As you recall, the staging yard is on a wide window sill, and that means there is no room for Bullfrog or other switch machines below the roadbed. Because the room provides a number of functions in our house, we want to be able to make the staging yard look like a clean window sill, which means there is no place for a ground throw above the window sill either (although perhaps if they were painted white, they wouldn’t be too objectionable.
I decided to think about flick switches, similar to Peco and Micro-Engineering. Actually, I’ve only operated with Peco in N Scale, but I do find the flick switches are very convenient and intuitive. Of course, being on the cheap side, I’m not about to go out and buy a bunch of turnouts and convert them to Proto:87. So, I spent a few days thinking about how I might achieve an over-center spring of my own.
The other change I’m making for the staging yard points, is in the switch rod. There is no need to use the 3D printed parts as on the visible layout. So, I’m going to use PC board throw bars. Others have found that the joint between the PC board and the rail is prone to failure, and so, I devised a method using pins. The points are soldered only to the pins, which means they can rotate freely.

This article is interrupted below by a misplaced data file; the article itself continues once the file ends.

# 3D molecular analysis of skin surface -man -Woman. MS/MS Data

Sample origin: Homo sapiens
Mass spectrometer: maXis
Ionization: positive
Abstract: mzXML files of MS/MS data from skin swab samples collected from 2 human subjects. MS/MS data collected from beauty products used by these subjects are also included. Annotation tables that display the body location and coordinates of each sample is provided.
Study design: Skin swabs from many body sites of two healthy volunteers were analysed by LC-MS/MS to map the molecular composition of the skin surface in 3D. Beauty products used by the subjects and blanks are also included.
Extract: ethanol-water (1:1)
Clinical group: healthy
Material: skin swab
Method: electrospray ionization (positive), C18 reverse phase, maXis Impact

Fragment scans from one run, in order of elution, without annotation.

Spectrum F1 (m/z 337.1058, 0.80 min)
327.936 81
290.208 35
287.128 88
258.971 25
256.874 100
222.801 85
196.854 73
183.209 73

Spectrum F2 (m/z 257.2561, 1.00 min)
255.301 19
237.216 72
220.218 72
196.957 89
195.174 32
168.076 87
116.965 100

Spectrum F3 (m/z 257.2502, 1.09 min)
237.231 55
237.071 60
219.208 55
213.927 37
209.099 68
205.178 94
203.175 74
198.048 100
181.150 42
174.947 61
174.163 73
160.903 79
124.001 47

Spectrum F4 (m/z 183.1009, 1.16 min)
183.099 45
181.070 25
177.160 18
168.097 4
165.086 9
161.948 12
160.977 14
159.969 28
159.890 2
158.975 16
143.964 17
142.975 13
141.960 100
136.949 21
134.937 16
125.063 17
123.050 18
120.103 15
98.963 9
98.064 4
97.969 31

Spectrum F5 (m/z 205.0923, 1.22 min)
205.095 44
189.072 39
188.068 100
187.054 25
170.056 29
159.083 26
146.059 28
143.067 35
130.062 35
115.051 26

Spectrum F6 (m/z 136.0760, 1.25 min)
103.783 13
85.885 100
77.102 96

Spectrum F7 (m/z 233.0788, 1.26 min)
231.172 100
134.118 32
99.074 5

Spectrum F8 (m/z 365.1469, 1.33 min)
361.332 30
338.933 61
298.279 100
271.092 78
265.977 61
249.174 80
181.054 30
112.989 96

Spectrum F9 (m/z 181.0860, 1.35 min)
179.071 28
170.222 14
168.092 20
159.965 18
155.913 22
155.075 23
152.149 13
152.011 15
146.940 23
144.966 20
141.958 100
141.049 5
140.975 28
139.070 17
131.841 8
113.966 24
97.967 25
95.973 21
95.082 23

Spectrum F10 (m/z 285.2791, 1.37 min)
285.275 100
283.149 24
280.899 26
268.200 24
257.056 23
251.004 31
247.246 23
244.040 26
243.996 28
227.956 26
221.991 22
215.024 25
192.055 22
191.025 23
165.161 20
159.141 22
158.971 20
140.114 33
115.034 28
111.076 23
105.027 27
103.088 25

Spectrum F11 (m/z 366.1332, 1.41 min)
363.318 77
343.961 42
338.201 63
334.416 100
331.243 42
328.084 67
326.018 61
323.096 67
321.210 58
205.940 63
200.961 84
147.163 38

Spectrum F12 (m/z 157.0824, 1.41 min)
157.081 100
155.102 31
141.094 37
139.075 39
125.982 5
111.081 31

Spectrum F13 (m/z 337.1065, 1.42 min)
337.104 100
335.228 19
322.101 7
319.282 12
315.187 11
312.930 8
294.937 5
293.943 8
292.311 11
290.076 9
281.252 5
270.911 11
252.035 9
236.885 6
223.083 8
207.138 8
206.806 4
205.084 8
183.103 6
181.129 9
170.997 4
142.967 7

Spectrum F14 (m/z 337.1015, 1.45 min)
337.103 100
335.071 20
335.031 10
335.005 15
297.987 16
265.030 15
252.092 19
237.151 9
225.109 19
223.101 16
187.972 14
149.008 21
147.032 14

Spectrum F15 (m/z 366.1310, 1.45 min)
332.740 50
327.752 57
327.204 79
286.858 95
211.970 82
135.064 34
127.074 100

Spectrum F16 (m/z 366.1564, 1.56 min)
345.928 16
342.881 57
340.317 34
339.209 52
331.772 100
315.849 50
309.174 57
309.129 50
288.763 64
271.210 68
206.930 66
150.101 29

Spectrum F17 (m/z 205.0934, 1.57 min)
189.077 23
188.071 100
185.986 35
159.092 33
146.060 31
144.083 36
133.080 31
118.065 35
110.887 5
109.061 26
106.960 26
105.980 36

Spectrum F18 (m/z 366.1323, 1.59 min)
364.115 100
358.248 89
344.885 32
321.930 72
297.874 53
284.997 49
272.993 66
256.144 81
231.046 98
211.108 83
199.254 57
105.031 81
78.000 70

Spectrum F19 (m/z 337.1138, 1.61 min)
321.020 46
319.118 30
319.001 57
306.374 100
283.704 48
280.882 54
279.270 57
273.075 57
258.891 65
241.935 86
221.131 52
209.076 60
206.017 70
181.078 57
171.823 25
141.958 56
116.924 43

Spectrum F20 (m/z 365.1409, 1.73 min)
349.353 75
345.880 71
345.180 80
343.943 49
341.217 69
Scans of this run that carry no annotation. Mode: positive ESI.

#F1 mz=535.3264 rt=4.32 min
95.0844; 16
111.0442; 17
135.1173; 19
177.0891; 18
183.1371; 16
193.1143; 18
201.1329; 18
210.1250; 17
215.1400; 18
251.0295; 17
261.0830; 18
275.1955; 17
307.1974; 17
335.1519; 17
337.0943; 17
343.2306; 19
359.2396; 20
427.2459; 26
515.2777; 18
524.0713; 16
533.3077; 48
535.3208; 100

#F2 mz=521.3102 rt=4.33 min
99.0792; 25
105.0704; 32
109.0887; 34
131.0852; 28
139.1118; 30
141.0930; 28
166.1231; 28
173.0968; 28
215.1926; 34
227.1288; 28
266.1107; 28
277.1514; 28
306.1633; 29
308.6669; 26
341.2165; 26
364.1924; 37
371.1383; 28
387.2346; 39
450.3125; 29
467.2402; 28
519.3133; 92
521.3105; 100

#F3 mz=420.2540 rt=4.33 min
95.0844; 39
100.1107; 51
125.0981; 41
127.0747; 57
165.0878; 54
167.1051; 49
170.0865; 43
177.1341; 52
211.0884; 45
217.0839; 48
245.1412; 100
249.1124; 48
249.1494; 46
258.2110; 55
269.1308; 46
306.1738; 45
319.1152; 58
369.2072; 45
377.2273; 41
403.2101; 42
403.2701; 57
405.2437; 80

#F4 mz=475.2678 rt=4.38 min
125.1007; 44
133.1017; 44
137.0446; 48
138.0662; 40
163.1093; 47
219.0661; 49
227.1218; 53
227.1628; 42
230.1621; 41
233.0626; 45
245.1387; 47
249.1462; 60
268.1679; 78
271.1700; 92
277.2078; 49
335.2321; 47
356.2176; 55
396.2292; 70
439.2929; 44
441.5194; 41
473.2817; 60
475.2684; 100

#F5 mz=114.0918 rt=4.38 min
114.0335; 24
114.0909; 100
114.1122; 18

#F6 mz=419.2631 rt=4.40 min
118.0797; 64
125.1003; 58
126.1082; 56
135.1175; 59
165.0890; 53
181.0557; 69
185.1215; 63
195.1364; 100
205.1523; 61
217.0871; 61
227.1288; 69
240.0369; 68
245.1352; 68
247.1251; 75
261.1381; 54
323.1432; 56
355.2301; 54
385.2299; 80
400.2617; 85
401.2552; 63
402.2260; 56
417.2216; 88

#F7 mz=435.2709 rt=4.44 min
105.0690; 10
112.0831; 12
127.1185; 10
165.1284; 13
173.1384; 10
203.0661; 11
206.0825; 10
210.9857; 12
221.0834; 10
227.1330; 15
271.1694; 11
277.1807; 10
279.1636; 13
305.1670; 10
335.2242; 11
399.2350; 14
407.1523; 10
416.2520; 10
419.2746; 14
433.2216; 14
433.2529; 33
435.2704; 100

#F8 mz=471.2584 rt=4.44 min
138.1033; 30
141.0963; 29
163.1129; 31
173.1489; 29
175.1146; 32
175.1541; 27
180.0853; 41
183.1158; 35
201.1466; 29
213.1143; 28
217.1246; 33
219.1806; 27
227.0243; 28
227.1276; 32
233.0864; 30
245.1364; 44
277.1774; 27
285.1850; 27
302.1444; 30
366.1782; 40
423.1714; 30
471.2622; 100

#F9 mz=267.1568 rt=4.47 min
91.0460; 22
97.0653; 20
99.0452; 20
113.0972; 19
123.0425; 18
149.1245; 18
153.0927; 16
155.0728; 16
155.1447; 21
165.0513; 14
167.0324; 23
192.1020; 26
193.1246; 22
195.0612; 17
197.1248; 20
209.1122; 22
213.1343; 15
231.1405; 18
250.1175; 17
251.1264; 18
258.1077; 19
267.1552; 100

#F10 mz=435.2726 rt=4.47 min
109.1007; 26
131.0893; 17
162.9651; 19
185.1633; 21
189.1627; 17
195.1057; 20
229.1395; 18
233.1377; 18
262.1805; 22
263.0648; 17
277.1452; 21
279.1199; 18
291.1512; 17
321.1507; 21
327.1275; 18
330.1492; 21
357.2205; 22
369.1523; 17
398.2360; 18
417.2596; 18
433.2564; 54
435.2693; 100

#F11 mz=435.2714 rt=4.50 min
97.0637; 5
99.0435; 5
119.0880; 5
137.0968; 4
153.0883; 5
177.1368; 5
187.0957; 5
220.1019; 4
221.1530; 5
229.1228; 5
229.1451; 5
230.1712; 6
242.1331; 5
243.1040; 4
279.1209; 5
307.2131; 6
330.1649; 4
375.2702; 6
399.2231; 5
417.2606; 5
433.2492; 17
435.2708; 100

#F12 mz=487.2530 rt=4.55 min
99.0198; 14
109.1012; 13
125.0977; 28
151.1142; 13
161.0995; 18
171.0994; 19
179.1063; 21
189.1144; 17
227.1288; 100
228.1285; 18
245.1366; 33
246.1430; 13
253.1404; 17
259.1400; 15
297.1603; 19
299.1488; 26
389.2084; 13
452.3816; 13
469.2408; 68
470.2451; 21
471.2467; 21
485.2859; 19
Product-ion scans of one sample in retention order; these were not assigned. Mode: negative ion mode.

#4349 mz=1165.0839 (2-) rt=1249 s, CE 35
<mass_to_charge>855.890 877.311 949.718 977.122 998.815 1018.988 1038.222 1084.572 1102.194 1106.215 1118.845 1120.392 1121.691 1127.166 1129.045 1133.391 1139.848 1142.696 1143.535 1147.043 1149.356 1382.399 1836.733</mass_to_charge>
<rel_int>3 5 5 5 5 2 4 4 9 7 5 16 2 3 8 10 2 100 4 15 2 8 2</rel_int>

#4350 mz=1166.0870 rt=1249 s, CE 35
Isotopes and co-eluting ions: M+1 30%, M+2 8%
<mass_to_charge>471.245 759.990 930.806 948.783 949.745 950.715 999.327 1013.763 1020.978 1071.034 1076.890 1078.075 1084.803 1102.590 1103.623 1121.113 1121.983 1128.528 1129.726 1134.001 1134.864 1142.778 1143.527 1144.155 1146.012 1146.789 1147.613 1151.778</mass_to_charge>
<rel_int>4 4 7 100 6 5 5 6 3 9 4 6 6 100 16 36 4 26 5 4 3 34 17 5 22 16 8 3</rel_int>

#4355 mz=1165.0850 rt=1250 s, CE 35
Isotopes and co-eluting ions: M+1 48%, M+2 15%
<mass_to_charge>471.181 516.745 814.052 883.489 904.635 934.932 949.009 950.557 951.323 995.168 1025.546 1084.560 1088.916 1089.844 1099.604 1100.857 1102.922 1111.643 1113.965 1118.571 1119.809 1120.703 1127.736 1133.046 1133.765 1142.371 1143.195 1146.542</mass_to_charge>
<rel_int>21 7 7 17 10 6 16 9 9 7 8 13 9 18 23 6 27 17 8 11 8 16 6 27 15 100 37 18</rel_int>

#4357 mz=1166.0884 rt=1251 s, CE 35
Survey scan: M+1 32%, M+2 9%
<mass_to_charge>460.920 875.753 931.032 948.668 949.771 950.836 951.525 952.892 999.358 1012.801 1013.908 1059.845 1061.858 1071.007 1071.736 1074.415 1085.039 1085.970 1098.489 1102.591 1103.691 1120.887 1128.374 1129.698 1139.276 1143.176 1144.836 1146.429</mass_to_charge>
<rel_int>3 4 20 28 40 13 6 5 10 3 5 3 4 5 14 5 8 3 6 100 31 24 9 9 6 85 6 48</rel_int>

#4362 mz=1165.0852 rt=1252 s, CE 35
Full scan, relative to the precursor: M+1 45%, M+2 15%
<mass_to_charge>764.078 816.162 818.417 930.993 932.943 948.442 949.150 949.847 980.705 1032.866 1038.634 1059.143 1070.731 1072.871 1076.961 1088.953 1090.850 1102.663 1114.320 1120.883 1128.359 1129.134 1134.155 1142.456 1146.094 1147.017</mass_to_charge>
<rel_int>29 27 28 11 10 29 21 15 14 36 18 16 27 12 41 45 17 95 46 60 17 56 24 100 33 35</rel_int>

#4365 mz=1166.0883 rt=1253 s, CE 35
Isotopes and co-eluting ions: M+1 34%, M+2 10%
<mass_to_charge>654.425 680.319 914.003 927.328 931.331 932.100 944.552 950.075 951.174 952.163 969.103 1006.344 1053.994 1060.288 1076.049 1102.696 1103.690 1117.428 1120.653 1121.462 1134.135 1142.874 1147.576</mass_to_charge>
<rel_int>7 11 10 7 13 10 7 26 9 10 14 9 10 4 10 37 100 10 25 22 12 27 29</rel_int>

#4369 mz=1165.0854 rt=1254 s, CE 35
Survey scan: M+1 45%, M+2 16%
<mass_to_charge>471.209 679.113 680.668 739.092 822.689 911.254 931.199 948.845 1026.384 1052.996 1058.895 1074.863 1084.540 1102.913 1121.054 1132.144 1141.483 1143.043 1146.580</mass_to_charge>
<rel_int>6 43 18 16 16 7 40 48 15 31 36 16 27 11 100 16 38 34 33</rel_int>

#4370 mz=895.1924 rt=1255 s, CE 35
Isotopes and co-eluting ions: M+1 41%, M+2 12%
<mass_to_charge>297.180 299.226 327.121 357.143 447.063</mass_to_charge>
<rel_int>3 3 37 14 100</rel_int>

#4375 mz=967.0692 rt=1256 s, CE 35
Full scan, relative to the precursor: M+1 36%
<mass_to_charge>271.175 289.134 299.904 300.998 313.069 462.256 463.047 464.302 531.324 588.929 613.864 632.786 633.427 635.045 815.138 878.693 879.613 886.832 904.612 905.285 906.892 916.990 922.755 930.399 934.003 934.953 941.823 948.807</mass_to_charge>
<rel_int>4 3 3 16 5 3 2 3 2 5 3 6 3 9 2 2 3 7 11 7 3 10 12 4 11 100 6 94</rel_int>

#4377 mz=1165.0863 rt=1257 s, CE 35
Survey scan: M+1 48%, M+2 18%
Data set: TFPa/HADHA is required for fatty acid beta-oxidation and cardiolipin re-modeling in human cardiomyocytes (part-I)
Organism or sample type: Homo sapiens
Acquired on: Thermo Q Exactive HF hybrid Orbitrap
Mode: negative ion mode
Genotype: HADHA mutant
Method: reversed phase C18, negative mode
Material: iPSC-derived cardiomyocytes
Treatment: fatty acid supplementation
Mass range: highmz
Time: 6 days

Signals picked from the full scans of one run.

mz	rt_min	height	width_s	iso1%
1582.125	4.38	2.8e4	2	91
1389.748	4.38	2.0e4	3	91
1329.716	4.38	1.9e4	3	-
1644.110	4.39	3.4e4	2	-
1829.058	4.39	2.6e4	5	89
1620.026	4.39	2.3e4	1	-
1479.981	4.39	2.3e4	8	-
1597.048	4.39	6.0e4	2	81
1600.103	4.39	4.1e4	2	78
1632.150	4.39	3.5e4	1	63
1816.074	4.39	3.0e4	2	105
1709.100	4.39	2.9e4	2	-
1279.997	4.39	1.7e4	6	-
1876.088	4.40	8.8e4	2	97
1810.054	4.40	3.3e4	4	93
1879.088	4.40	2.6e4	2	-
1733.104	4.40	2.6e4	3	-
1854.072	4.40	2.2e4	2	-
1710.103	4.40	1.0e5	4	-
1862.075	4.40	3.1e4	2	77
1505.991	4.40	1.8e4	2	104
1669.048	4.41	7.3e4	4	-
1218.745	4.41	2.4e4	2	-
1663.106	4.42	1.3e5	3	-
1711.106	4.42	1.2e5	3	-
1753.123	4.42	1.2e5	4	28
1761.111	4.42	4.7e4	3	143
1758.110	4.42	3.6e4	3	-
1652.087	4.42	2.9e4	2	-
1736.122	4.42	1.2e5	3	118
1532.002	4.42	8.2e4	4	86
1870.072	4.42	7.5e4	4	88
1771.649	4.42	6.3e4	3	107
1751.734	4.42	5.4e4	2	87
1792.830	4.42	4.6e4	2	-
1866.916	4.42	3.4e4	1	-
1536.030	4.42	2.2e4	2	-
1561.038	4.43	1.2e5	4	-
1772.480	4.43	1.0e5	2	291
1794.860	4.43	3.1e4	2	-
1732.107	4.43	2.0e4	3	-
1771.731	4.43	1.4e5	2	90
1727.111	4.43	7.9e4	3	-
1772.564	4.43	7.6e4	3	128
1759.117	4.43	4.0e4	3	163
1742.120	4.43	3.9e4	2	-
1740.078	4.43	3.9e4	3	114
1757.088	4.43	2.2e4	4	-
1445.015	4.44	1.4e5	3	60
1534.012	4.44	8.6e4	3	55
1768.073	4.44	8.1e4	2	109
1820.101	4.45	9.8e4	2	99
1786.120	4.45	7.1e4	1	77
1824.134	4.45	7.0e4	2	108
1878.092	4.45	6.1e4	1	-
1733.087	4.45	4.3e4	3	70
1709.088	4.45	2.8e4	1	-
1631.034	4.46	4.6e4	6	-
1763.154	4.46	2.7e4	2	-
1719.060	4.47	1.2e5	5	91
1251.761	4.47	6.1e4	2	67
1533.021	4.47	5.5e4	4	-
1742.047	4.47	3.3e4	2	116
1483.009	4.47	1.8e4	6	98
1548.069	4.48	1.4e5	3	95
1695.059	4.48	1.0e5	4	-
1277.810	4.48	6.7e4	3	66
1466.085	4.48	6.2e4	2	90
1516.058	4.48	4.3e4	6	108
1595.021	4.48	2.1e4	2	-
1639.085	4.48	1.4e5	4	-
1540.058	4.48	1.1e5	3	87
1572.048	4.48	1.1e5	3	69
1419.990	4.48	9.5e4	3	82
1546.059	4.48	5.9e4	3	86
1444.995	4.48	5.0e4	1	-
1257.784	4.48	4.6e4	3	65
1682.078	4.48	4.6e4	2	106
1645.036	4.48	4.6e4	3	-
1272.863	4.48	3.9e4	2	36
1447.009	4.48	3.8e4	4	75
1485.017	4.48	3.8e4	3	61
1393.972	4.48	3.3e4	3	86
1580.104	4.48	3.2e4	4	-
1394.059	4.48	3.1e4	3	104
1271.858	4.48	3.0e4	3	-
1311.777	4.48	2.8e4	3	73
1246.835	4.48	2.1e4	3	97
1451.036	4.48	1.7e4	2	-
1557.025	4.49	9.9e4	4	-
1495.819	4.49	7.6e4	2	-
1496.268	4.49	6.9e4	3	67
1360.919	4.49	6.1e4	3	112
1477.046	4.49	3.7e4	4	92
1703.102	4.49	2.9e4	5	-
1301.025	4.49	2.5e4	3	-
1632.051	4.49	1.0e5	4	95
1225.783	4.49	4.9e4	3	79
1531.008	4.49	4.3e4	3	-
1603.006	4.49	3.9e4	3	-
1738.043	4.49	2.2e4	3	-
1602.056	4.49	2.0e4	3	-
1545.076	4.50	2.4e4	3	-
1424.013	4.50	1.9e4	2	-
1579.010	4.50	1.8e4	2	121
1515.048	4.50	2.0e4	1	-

Tonight, I spent about three hours putting a prototype example together. It worked superbly on the first try!
Some things I learned:
- You need to be careful to get the second headblock perpendicular to the track. Otherwise, you’re putting pressure on the point-throwbar joint.
- The nub on the throwbar that interacts with the spring is .020″ brass wire.
- The spring was formed by pressing it around a piece of .064″ wire. It is not especially precise. It is .008″ phosphor bronze sheet.
- As I’m doing six turnouts, it’s going to be worthwhile to come up with a fixture for making throwbars and springs.
- It might be easiest to assemble the headblocks and throwbar on a piece of shim stock before having to worry about rail.
- The pin idea works well, but they’re a pain to solder without soldering to the PC board as well. On one side, I filed away the copper at the pivot point, and that simplified matters substantially.
- The pins want to turn sideways. I shall consider drilling through the point to improve this behaviour.
- I tried simply bending the points, rather than providing a hinge at the heel. While this worked, I find it makes forming the wing rails even more challenging. I think I will go back to hinging the heel (in which case, do I still need to pins?